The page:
How do I prepare my rhubarb plants for winter? Ask an expert

Fall is in full swing and there is plenty to do in the garden. Maybe you have questions. For answers, ask an Expert, an online question-and-answer tool from the Oregon State University Extension Service. OSU Extension faculty and Master Gardeners respond to inquiries within two business days, usually less. Just log in to ask a question OSU Extension website, and enter the county where you live. Here are some questions asked by other gardeners. what is yours

Question: What should I do now to prepare rhubarb for the winter? When will I pull the rest of the stock and cover the crowns with mulch? – Lane circle

Answer: Rhubarb is a hardy perennial vegetable grown for its cool-season flavor in pies and sauces. Winter temperatures should be below 40°F to break dormancy and stimulate spring growth. Summer temperatures averaging below 75°F are needed for best growth. When harvesting rhubarb, no more than half of the branches of any plant should be cut in preparation for winter. If more is cut, it can cause the plant to weaken and die.

If you don’t divide your rhubarb plants this fall, the remaining branches and leaves can be removed after the first dying frost. Do not eat any part of the rhubarb at this time, the toxin, oxalic acid contained in the leaves will transfer to the leaves and make them inedible. Also remove the weeds at this time. Any weeds and debris can harbor insects and diseases that can harm rhubarb plants.

About three inches of mulch can be added after the soil freezes. Waiting until after the ground freezes helps keep the plants dormant and prevents them from eating or damaging the plant’s roots over winter.

A publication on rhubarb care that you may find useful is: Grow Your Own Rhubarb. – Jan Gano, OSU Extension Master Gardener

DogwoodOSU Extension Service

Q: We have a small mini-dog tree planted in the spring of 2021. Apparently, it has not grown. And it bloomed only the first year. The leaves are dry and have red/gray spots. Is it possible to resurrect this little tree? – Lane circle

A: Dogwoods are susceptible to fungal leaf spot diseases. Leaf spot causes small round to angular grayish spots with purple to red borders. Most likely, our water source contributed to the development of this disease. Although leaf spot generally has little effect on the health of the tree, if repeated over several years, it can eventually weaken the tree.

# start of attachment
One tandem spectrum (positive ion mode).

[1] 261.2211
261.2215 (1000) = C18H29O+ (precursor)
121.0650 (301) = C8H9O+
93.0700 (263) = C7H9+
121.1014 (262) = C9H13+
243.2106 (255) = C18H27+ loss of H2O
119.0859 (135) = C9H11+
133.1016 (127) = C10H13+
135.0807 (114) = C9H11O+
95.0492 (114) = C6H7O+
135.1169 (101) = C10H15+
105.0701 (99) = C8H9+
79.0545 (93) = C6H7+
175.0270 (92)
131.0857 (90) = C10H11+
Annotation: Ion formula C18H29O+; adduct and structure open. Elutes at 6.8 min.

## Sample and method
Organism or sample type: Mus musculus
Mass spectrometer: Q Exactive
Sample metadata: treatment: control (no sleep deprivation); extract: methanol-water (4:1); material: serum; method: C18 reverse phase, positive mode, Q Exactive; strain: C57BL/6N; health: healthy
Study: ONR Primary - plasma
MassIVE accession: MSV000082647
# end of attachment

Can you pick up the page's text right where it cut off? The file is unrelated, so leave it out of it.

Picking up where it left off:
To control leaf spot, remove and destroy all fallen leaves as leaf spot overwinters on infected leaves. Avoid overwatering to reduce the time the leaves stay wet. Prune dead branches to improve air circulation, which will help the leaves dry out faster when wet. More information on leaf spot can be found at Dogwood (Cornus spp.) Leaf spots.

Be sure to provide your dogwood with a healthy growing environment that includes proper water, sun, and soil conditions. This will help increase your tree’s resistance to disease damage. This site has general information about care: Dogwood. – Jan Gano, OSU Extension Master Gardener


By mid-summer, the artichoke plant should send out flower buds. Oregonian file photo. Oregonian files

Q: I just moved into a house with globe artichokes about 6 feet tall. This summer they produced quite a lot of Jerusalem artichokes from these sprigs, but they were pretty “fiery” after about an hour of cooking (they were all small-medium). Now I read what to do for pruning, because they turn brown and the leaves die. I couldn’t find much in this size.

I don’t think they were ever cut and so my artichokes weren’t very good. What should I do now? How much should I reduce and when should I do it? – Lane circle

A: After the plant bears fruit, cut it back to just above the ground and apply a heavy layer of mulch. Remove spent (no longer bearing) branches during the season. – Pat Patterson, OSU Extension program horticulture assistant, retired.

The family business raises bees and harvests raw, superfood-rich honey

The Oregon State Beekeepers Association has a swarm call list where you can find a volunteer beekeeper living in your area. File image. Andre Maloc | NJ Advance Media for

Q: We have a rapidly growing colony of bees on the stones of our front porch. We would like them not to be destroyed, but to be returned to their homes. What resources are available to find help? – Deschutes County

A: The Oregon State Beekeepers Association has a swarm call list where you can find a volunteer beekeeper in your area who can help you with swarm capture or honey bee hive removal, depending on convenience and risk. participates. Here is the link to access the herd call. – Ramish Sagili, ODU Extension bee specialist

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